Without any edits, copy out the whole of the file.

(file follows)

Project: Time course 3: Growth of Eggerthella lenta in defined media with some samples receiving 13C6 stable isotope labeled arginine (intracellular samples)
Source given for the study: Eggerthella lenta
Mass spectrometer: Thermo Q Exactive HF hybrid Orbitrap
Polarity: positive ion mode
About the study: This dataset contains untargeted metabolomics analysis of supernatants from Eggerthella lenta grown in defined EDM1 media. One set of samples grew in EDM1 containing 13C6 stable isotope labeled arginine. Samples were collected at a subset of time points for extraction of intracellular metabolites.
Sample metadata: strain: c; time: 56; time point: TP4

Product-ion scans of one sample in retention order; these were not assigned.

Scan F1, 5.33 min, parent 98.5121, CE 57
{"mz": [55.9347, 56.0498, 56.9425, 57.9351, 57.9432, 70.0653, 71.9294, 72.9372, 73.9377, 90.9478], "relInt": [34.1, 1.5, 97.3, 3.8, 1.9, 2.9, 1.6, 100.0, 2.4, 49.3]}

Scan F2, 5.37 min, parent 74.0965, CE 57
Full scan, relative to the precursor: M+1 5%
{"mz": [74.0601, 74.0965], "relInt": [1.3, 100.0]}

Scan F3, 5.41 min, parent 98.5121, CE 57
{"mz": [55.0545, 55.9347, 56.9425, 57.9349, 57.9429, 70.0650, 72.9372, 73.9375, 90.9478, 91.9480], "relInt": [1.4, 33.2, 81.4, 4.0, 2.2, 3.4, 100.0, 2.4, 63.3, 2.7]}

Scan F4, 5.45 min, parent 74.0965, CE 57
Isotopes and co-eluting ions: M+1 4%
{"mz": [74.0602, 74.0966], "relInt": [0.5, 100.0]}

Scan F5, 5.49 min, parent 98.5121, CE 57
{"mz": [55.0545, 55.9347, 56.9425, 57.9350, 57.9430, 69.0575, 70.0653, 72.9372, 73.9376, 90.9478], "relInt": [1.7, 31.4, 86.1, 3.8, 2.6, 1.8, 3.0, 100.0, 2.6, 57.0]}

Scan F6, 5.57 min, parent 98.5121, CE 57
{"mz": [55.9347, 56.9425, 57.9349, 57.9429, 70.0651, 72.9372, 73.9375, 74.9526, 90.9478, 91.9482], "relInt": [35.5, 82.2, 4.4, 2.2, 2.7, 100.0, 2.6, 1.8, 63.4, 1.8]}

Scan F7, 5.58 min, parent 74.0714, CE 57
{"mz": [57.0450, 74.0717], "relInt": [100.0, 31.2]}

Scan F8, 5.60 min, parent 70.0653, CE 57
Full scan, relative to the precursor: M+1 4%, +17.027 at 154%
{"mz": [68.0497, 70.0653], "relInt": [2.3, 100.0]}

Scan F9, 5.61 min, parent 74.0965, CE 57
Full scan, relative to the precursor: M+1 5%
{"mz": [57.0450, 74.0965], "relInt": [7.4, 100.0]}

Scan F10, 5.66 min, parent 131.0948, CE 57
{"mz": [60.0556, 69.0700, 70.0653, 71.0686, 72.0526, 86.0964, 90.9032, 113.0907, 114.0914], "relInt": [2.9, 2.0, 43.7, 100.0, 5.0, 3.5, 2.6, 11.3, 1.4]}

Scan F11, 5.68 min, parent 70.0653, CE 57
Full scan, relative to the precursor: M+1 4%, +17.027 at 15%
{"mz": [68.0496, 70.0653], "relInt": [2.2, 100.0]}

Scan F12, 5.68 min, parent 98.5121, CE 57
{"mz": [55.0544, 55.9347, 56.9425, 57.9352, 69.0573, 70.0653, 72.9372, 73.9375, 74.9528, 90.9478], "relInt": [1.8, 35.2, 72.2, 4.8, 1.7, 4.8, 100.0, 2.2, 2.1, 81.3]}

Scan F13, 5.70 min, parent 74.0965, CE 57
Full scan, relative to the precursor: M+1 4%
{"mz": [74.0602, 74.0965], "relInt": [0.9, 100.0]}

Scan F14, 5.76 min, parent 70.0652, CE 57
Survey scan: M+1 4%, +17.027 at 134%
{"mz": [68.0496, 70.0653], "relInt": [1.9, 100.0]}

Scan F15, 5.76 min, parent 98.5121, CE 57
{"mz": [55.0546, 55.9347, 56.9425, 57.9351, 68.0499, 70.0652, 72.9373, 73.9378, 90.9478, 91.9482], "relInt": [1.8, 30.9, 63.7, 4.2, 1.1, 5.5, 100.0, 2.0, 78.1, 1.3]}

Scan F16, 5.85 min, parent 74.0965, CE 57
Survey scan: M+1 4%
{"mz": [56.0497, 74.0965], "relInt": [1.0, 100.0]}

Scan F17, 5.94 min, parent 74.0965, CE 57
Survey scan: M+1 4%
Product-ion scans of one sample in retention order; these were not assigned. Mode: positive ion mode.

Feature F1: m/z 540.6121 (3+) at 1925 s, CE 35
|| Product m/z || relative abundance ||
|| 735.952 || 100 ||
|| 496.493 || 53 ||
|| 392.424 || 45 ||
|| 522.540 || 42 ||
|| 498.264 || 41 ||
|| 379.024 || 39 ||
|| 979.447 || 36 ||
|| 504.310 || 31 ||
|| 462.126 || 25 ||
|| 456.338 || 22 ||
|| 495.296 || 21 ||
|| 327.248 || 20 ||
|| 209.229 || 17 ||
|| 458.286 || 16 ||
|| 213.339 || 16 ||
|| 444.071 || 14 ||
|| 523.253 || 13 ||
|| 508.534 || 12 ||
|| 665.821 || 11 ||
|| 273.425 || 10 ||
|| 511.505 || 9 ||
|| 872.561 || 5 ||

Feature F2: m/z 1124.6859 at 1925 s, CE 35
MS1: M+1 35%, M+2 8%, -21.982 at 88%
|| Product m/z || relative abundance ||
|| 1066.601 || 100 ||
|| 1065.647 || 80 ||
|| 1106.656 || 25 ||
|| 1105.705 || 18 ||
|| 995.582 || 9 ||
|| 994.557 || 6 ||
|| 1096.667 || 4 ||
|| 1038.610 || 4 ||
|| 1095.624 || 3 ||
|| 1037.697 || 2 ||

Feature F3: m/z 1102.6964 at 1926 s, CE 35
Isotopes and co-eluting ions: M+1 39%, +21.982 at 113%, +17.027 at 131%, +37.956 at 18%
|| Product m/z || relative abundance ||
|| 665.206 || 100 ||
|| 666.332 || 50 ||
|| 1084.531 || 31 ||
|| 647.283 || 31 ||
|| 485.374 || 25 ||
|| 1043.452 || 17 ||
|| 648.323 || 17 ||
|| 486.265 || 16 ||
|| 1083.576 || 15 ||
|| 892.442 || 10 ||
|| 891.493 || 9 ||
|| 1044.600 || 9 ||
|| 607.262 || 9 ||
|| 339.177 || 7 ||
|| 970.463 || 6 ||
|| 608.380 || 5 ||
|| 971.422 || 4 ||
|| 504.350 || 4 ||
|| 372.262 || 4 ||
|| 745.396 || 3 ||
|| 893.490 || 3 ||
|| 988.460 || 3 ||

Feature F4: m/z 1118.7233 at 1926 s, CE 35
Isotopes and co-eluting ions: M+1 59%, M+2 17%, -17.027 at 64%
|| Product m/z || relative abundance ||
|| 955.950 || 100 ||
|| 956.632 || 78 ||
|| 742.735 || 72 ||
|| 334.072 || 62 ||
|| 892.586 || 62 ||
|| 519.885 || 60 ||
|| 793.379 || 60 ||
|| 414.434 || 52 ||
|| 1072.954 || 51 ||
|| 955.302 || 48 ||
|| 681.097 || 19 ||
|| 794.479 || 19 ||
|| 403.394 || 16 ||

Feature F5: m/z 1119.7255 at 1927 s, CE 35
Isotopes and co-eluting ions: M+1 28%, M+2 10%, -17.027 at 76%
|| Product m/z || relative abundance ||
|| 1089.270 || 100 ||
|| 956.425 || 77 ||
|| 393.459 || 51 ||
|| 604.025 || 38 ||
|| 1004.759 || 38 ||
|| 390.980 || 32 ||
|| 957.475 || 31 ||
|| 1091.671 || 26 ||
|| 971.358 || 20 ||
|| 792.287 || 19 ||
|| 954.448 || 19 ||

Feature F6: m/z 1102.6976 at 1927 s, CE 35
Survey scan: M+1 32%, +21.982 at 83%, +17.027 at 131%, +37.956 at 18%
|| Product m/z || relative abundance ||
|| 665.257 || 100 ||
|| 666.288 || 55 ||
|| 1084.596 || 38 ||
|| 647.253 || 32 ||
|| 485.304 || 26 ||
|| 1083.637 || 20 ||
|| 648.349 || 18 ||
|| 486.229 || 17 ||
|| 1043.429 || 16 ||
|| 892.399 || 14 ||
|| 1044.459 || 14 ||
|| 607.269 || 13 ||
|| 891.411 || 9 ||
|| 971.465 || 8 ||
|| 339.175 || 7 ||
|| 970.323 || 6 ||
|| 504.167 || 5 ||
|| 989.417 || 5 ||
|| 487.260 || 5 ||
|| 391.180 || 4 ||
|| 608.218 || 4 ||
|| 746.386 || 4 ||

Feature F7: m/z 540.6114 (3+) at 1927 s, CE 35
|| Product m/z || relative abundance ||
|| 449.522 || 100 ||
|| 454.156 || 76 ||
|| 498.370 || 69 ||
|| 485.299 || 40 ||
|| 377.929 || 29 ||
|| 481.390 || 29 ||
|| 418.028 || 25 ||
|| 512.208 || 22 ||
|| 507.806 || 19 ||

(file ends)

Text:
Project: Time course 3: Growth of Eggerthella lenta in defined media with some samples receiving 13C6 stable isotope labeled arginine (intracellular samples)
Source given for the study: Eggerthella lenta
Mass spectrometer: Thermo Q Exactive HF hybrid Orbitrap
Polarity: positive ion mode
About the study: This dataset contains untargeted metabolomics analysis of supernatants from Eggerthella lenta grown in defined EDM1 media. One set of samples grew in EDM1 containing 13C6 stable isotope labeled arginine. Samples were collected at a subset of time points for extraction of intracellular metabolites.
Sample metadata: strain: c; time: 56; time point: TP4

Product-ion scans of one sample in retention order; these were not assigned.

Scan F1, 5.33 min, parent 98.5121, CE 57
{"mz": [55.9347, 56.0498, 56.9425, 57.9351, 57.9432, 70.0653, 71.9294, 72.9372, 73.9377, 90.9478], "relInt": [34.1, 1.5, 97.3, 3.8, 1.9, 2.9, 1.6, 100.0, 2.4, 49.3]}

Scan F2, 5.37 min, parent 74.0965, CE 57
Full scan, relative to the precursor: M+1 5%
{"mz": [74.0601, 74.0965], "relInt": [1.3, 100.0]}

Scan F3, 5.41 min, parent 98.5121, CE 57
{"mz": [55.0545, 55.9347, 56.9425, 57.9349, 57.9429, 70.0650, 72.9372, 73.9375, 90.9478, 91.9480], "relInt": [1.4, 33.2, 81.4, 4.0, 2.2, 3.4, 100.0, 2.4, 63.3, 2.7]}

Scan F4, 5.45 min, parent 74.0965, CE 57
Isotopes and co-eluting ions: M+1 4%
{"mz": [74.0602, 74.0966], "relInt": [0.5, 100.0]}

Scan F5, 5.49 min, parent 98.5121, CE 57
{"mz": [55.0545, 55.9347, 56.9425, 57.9350, 57.9430, 69.0575, 70.0653, 72.9372, 73.9376, 90.9478], "relInt": [1.7, 31.4, 86.1, 3.8, 2.6, 1.8, 3.0, 100.0, 2.6, 57.0]}

Scan F6, 5.57 min, parent 98.5121, CE 57
{"mz": [55.9347, 56.9425, 57.9349, 57.9429, 70.0651, 72.9372, 73.9375, 74.9526, 90.9478, 91.9482], "relInt": [35.5, 82.2, 4.4, 2.2, 2.7, 100.0, 2.6, 1.8, 63.4, 1.8]}

Scan F7, 5.58 min, parent 74.0714, CE 57
{"mz": [57.0450, 74.0717], "relInt": [100.0, 31.2]}

Scan F8, 5.60 min, parent 70.0653, CE 57
Full scan, relative to the precursor: M+1 4%, +17.027 at 154%
{"mz": [68.0497, 70.0653], "relInt": [2.3, 100.0]}

Scan F9, 5.61 min, parent 74.0965, CE 57
Full scan, relative to the precursor: M+1 5%
{"mz": [57.0450, 74.0965], "relInt": [7.4, 100.0]}

Scan F10, 5.66 min, parent 131.0948, CE 57
{"mz": [60.0556, 69.0700, 70.0653, 71.0686, 72.0526, 86.0964, 90.9032, 113.0907, 114.0914], "relInt": [2.9, 2.0, 43.7, 100.0, 5.0, 3.5, 2.6, 11.3, 1.4]}

Scan F11, 5.68 min, parent 70.0653, CE 57
Full scan, relative to the precursor: M+1 4%, +17.027 at 15%
{"mz": [68.0496, 70.0653], "relInt": [2.2, 100.0]}

Scan F12, 5.68 min, parent 98.5121, CE 57
{"mz": [55.0544, 55.9347, 56.9425, 57.9352, 69.0573, 70.0653, 72.9372, 73.9375, 74.9528, 90.9478], "relInt": [1.8, 35.2, 72.2, 4.8, 1.7, 4.8, 100.0, 2.2, 2.1, 81.3]}

Scan F13, 5.70 min, parent 74.0965, CE 57
Full scan, relative to the precursor: M+1 4%
{"mz": [74.0602, 74.0965], "relInt": [0.9, 100.0]}

Scan F14, 5.76 min, parent 70.0652, CE 57
Survey scan: M+1 4%, +17.027 at 134%
{"mz": [68.0496, 70.0653], "relInt": [1.9, 100.0]}

Scan F15, 5.76 min, parent 98.5121, CE 57
{"mz": [55.0546, 55.9347, 56.9425, 57.9351, 68.0499, 70.0652, 72.9373, 73.9378, 90.9478, 91.9482], "relInt": [1.8, 30.9, 63.7, 4.2, 1.1, 5.5, 100.0, 2.0, 78.1, 1.3]}

Scan F16, 5.85 min, parent 74.0965, CE 57
Survey scan: M+1 4%
{"mz": [56.0497, 74.0965], "relInt": [1.0, 100.0]}

Scan F17, 5.94 min, parent 74.0965, CE 57
Survey scan: M+1 4%
Product-ion scans of one sample in retention order; these were not assigned. Mode: positive ion mode.

Feature F1: m/z 540.6121 (3+) at 1925 s, CE 35
|| Product m/z || relative abundance ||
|| 735.952 || 100 ||
|| 496.493 || 53 ||
|| 392.424 || 45 ||
|| 522.540 || 42 ||
|| 498.264 || 41 ||
|| 379.024 || 39 ||
|| 979.447 || 36 ||
|| 504.310 || 31 ||
|| 462.126 || 25 ||
|| 456.338 || 22 ||
|| 495.296 || 21 ||
|| 327.248 || 20 ||
|| 209.229 || 17 ||
|| 458.286 || 16 ||
|| 213.339 || 16 ||
|| 444.071 || 14 ||
|| 523.253 || 13 ||
|| 508.534 || 12 ||
|| 665.821 || 11 ||
|| 273.425 || 10 ||
|| 511.505 || 9 ||
|| 872.561 || 5 ||

Feature F2: m/z 1124.6859 at 1925 s, CE 35
MS1: M+1 35%, M+2 8%, -21.982 at 88%
|| Product m/z || relative abundance ||
|| 1066.601 || 100 ||
|| 1065.647 || 80 ||
|| 1106.656 || 25 ||
|| 1105.705 || 18 ||
|| 995.582 || 9 ||
|| 994.557 || 6 ||
|| 1096.667 || 4 ||
|| 1038.610 || 4 ||
|| 1095.624 || 3 ||
|| 1037.697 || 2 ||

Feature F3: m/z 1102.6964 at 1926 s, CE 35
Isotopes and co-eluting ions: M+1 39%, +21.982 at 113%, +17.027 at 131%, +37.956 at 18%
|| Product m/z || relative abundance ||
|| 665.206 || 100 ||
|| 666.332 || 50 ||
|| 1084.531 || 31 ||
|| 647.283 || 31 ||
|| 485.374 || 25 ||
|| 1043.452 || 17 ||
|| 648.323 || 17 ||
|| 486.265 || 16 ||
|| 1083.576 || 15 ||
|| 892.442 || 10 ||
|| 891.493 || 9 ||
|| 1044.600 || 9 ||
|| 607.262 || 9 ||
|| 339.177 || 7 ||
|| 970.463 || 6 ||
|| 608.380 || 5 ||
|| 971.422 || 4 ||
|| 504.350 || 4 ||
|| 372.262 || 4 ||
|| 745.396 || 3 ||
|| 893.490 || 3 ||
|| 988.460 || 3 ||

Feature F4: m/z 1118.7233 at 1926 s, CE 35
Isotopes and co-eluting ions: M+1 59%, M+2 17%, -17.027 at 64%
|| Product m/z || relative abundance ||
|| 955.950 || 100 ||
|| 956.632 || 78 ||
|| 742.735 || 72 ||
|| 334.072 || 62 ||
|| 892.586 || 62 ||
|| 519.885 || 60 ||
|| 793.379 || 60 ||
|| 414.434 || 52 ||
|| 1072.954 || 51 ||
|| 955.302 || 48 ||
|| 681.097 || 19 ||
|| 794.479 || 19 ||
|| 403.394 || 16 ||

Feature F5: m/z 1119.7255 at 1927 s, CE 35
Isotopes and co-eluting ions: M+1 28%, M+2 10%, -17.027 at 76%
|| Product m/z || relative abundance ||
|| 1089.270 || 100 ||
|| 956.425 || 77 ||
|| 393.459 || 51 ||
|| 604.025 || 38 ||
|| 1004.759 || 38 ||
|| 390.980 || 32 ||
|| 957.475 || 31 ||
|| 1091.671 || 26 ||
|| 971.358 || 20 ||
|| 792.287 || 19 ||
|| 954.448 || 19 ||

Feature F6: m/z 1102.6976 at 1927 s, CE 35
Survey scan: M+1 32%, +21.982 at 83%, +17.027 at 131%, +37.956 at 18%
|| Product m/z || relative abundance ||
|| 665.257 || 100 ||
|| 666.288 || 55 ||
|| 1084.596 || 38 ||
|| 647.253 || 32 ||
|| 485.304 || 26 ||
|| 1083.637 || 20 ||
|| 648.349 || 18 ||
|| 486.229 || 17 ||
|| 1043.429 || 16 ||
|| 892.399 || 14 ||
|| 1044.459 || 14 ||
|| 607.269 || 13 ||
|| 891.411 || 9 ||
|| 971.465 || 8 ||
|| 339.175 || 7 ||
|| 970.323 || 6 ||
|| 504.167 || 5 ||
|| 989.417 || 5 ||
|| 487.260 || 5 ||
|| 391.180 || 4 ||
|| 608.218 || 4 ||
|| 746.386 || 4 ||

Feature F7: m/z 540.6114 (3+) at 1927 s, CE 35
|| Product m/z || relative abundance ||
|| 449.522 || 100 ||
|| 454.156 || 76 ||
|| 498.370 || 69 ||
|| 485.299 || 40 ||
|| 377.929 || 29 ||
|| 481.390 || 29 ||
|| 418.028 || 25 ||
|| 512.208 || 22 ||
|| 507.806 || 19 ||